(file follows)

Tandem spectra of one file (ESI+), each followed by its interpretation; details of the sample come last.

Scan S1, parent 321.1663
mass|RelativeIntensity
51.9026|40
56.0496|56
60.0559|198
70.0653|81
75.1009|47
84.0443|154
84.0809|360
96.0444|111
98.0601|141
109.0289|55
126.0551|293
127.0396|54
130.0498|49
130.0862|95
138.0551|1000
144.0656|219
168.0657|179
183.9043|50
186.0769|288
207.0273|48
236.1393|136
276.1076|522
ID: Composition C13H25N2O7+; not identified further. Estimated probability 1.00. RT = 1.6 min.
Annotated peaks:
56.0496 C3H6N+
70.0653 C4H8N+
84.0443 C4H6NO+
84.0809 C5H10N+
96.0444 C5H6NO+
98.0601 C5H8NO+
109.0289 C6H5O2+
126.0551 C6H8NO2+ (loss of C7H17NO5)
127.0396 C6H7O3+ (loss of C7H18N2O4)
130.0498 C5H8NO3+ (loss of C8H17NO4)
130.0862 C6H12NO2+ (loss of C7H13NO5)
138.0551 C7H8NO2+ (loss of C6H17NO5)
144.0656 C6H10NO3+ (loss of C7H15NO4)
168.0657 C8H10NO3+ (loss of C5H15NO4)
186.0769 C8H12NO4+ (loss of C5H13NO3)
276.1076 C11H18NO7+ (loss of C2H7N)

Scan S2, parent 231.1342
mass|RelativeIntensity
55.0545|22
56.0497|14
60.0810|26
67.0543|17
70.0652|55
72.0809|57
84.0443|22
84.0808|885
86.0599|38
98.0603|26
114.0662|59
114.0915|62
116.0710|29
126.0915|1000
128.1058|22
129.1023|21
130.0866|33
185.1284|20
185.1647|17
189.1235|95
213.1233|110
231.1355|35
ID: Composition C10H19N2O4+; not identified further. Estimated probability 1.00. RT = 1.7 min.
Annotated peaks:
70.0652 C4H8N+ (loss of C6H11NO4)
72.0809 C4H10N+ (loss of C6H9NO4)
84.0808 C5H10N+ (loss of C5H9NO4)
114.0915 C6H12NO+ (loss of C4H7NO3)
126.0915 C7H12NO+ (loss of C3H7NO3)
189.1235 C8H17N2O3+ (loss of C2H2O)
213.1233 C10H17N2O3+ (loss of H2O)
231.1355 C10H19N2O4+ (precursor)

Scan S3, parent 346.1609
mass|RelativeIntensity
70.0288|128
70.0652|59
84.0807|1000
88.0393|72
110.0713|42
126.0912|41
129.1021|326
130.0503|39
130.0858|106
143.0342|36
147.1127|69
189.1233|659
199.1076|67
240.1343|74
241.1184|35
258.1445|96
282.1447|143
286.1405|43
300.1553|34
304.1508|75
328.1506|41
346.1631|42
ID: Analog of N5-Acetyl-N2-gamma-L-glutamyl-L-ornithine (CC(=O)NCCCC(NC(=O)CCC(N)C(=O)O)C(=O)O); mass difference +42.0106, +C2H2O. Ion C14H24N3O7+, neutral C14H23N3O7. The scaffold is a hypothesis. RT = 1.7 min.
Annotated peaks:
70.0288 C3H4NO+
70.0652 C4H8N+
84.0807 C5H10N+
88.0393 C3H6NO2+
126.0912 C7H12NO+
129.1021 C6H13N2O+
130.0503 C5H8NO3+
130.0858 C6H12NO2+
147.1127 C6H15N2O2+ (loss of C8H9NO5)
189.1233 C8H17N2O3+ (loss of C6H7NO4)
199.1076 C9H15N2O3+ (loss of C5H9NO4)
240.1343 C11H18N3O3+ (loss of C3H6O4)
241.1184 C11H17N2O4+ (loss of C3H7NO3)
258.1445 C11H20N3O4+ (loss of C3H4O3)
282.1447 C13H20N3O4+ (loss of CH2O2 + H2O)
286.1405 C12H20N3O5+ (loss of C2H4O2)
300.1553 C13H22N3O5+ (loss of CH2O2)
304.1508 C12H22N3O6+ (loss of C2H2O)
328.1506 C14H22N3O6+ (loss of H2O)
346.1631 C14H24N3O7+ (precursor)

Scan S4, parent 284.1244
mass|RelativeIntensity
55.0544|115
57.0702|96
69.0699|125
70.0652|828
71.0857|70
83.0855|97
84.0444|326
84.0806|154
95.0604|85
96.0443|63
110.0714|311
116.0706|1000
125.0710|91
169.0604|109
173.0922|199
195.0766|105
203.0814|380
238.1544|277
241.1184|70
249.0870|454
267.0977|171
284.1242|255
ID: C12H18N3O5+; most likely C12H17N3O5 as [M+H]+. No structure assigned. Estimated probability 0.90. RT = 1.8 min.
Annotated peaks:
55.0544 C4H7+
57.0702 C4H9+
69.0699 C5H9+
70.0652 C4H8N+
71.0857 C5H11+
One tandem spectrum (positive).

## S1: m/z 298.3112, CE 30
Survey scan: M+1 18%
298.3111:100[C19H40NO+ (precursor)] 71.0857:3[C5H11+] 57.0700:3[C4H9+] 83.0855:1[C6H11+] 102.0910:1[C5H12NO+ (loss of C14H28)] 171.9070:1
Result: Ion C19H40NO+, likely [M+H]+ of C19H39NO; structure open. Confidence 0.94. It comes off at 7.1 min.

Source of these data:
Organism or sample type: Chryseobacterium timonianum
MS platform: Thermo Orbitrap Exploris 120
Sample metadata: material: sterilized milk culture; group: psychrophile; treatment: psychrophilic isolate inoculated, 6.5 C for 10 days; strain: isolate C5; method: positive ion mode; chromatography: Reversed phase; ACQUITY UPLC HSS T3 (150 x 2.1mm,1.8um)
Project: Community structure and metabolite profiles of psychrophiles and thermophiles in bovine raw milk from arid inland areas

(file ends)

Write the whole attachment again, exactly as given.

Tandem spectra of one file (ESI+), each followed by its interpretation; details of the sample come last.

Scan S1, parent 321.1663
mass|RelativeIntensity
51.9026|40
56.0496|56
60.0559|198
70.0653|81
75.1009|47
84.0443|154
84.0809|360
96.0444|111
98.0601|141
109.0289|55
126.0551|293
127.0396|54
130.0498|49
130.0862|95
138.0551|1000
144.0656|219
168.0657|179
183.9043|50
186.0769|288
207.0273|48
236.1393|136
276.1076|522
ID: Composition C13H25N2O7+; not identified further. Estimated probability 1.00. RT = 1.6 min.
Annotated peaks:
56.0496 C3H6N+
70.0653 C4H8N+
84.0443 C4H6NO+
84.0809 C5H10N+
96.0444 C5H6NO+
98.0601 C5H8NO+
109.0289 C6H5O2+
126.0551 C6H8NO2+ (loss of C7H17NO5)
127.0396 C6H7O3+ (loss of C7H18N2O4)
130.0498 C5H8NO3+ (loss of C8H17NO4)
130.0862 C6H12NO2+ (loss of C7H13NO5)
138.0551 C7H8NO2+ (loss of C6H17NO5)
144.0656 C6H10NO3+ (loss of C7H15NO4)
168.0657 C8H10NO3+ (loss of C5H15NO4)
186.0769 C8H12NO4+ (loss of C5H13NO3)
276.1076 C11H18NO7+ (loss of C2H7N)

Scan S2, parent 231.1342
mass|RelativeIntensity
55.0545|22
56.0497|14
60.0810|26
67.0543|17
70.0652|55
72.0809|57
84.0443|22
84.0808|885
86.0599|38
98.0603|26
114.0662|59
114.0915|62
116.0710|29
126.0915|1000
128.1058|22
129.1023|21
130.0866|33
185.1284|20
185.1647|17
189.1235|95
213.1233|110
231.1355|35
ID: Composition C10H19N2O4+; not identified further. Estimated probability 1.00. RT = 1.7 min.
Annotated peaks:
70.0652 C4H8N+ (loss of C6H11NO4)
72.0809 C4H10N+ (loss of C6H9NO4)
84.0808 C5H10N+ (loss of C5H9NO4)
114.0915 C6H12NO+ (loss of C4H7NO3)
126.0915 C7H12NO+ (loss of C3H7NO3)
189.1235 C8H17N2O3+ (loss of C2H2O)
213.1233 C10H17N2O3+ (loss of H2O)
231.1355 C10H19N2O4+ (precursor)

Scan S3, parent 346.1609
mass|RelativeIntensity
70.0288|128
70.0652|59
84.0807|1000
88.0393|72
110.0713|42
126.0912|41
129.1021|326
130.0503|39
130.0858|106
143.0342|36
147.1127|69
189.1233|659
199.1076|67
240.1343|74
241.1184|35
258.1445|96
282.1447|143
286.1405|43
300.1553|34
304.1508|75
328.1506|41
346.1631|42
ID: Analog of N5-Acetyl-N2-gamma-L-glutamyl-L-ornithine (CC(=O)NCCCC(NC(=O)CCC(N)C(=O)O)C(=O)O); mass difference +42.0106, +C2H2O. Ion C14H24N3O7+, neutral C14H23N3O7. The scaffold is a hypothesis. RT = 1.7 min.
Annotated peaks:
70.0288 C3H4NO+
70.0652 C4H8N+
84.0807 C5H10N+
88.0393 C3H6NO2+
126.0912 C7H12NO+
129.1021 C6H13N2O+
130.0503 C5H8NO3+
130.0858 C6H12NO2+
147.1127 C6H15N2O2+ (loss of C8H9NO5)
189.1233 C8H17N2O3+ (loss of C6H7NO4)
199.1076 C9H15N2O3+ (loss of C5H9NO4)
240.1343 C11H18N3O3+ (loss of C3H6O4)
241.1184 C11H17N2O4+ (loss of C3H7NO3)
258.1445 C11H20N3O4+ (loss of C3H4O3)
282.1447 C13H20N3O4+ (loss of CH2O2 + H2O)
286.1405 C12H20N3O5+ (loss of C2H4O2)
300.1553 C13H22N3O5+ (loss of CH2O2)
304.1508 C12H22N3O6+ (loss of C2H2O)
328.1506 C14H22N3O6+ (loss of H2O)
346.1631 C14H24N3O7+ (precursor)

Scan S4, parent 284.1244
mass|RelativeIntensity
55.0544|115
57.0702|96
69.0699|125
70.0652|828
71.0857|70
83.0855|97
84.0444|326
84.0806|154
95.0604|85
96.0443|63
110.0714|311
116.0706|1000
125.0710|91
169.0604|109
173.0922|199
195.0766|105
203.0814|380
238.1544|277
241.1184|70
249.0870|454
267.0977|171
284.1242|255
ID: C12H18N3O5+; most likely C12H17N3O5 as [M+H]+. No structure assigned. Estimated probability 0.90. RT = 1.8 min.
Annotated peaks:
55.0544 C4H7+
57.0702 C4H9+
69.0699 C5H9+
70.0652 C4H8N+
71.0857 C5H11+
One tandem spectrum (positive).

## S1: m/z 298.3112, CE 30
Survey scan: M+1 18%
298.3111:100[C19H40NO+ (precursor)] 71.0857:3[C5H11+] 57.0700:3[C4H9+] 83.0855:1[C6H11+] 102.0910:1[C5H12NO+ (loss of C14H28)] 171.9070:1
Result: Ion C19H40NO+, likely [M+H]+ of C19H39NO; structure open. Confidence 0.94. It comes off at 7.1 min.

Source of these data:
Organism or sample type: Chryseobacterium timonianum
MS platform: Thermo Orbitrap Exploris 120
Sample metadata: material: sterilized milk culture; group: psychrophile; treatment: psychrophilic isolate inoculated, 6.5 C for 10 days; strain: isolate C5; method: positive ion mode; chromatography: Reversed phase; ACQUITY UPLC HSS T3 (150 x 2.1mm,1.8um)
Project: Community structure and metabolite profiles of psychrophiles and thermophiles in bovine raw milk from arid inland areas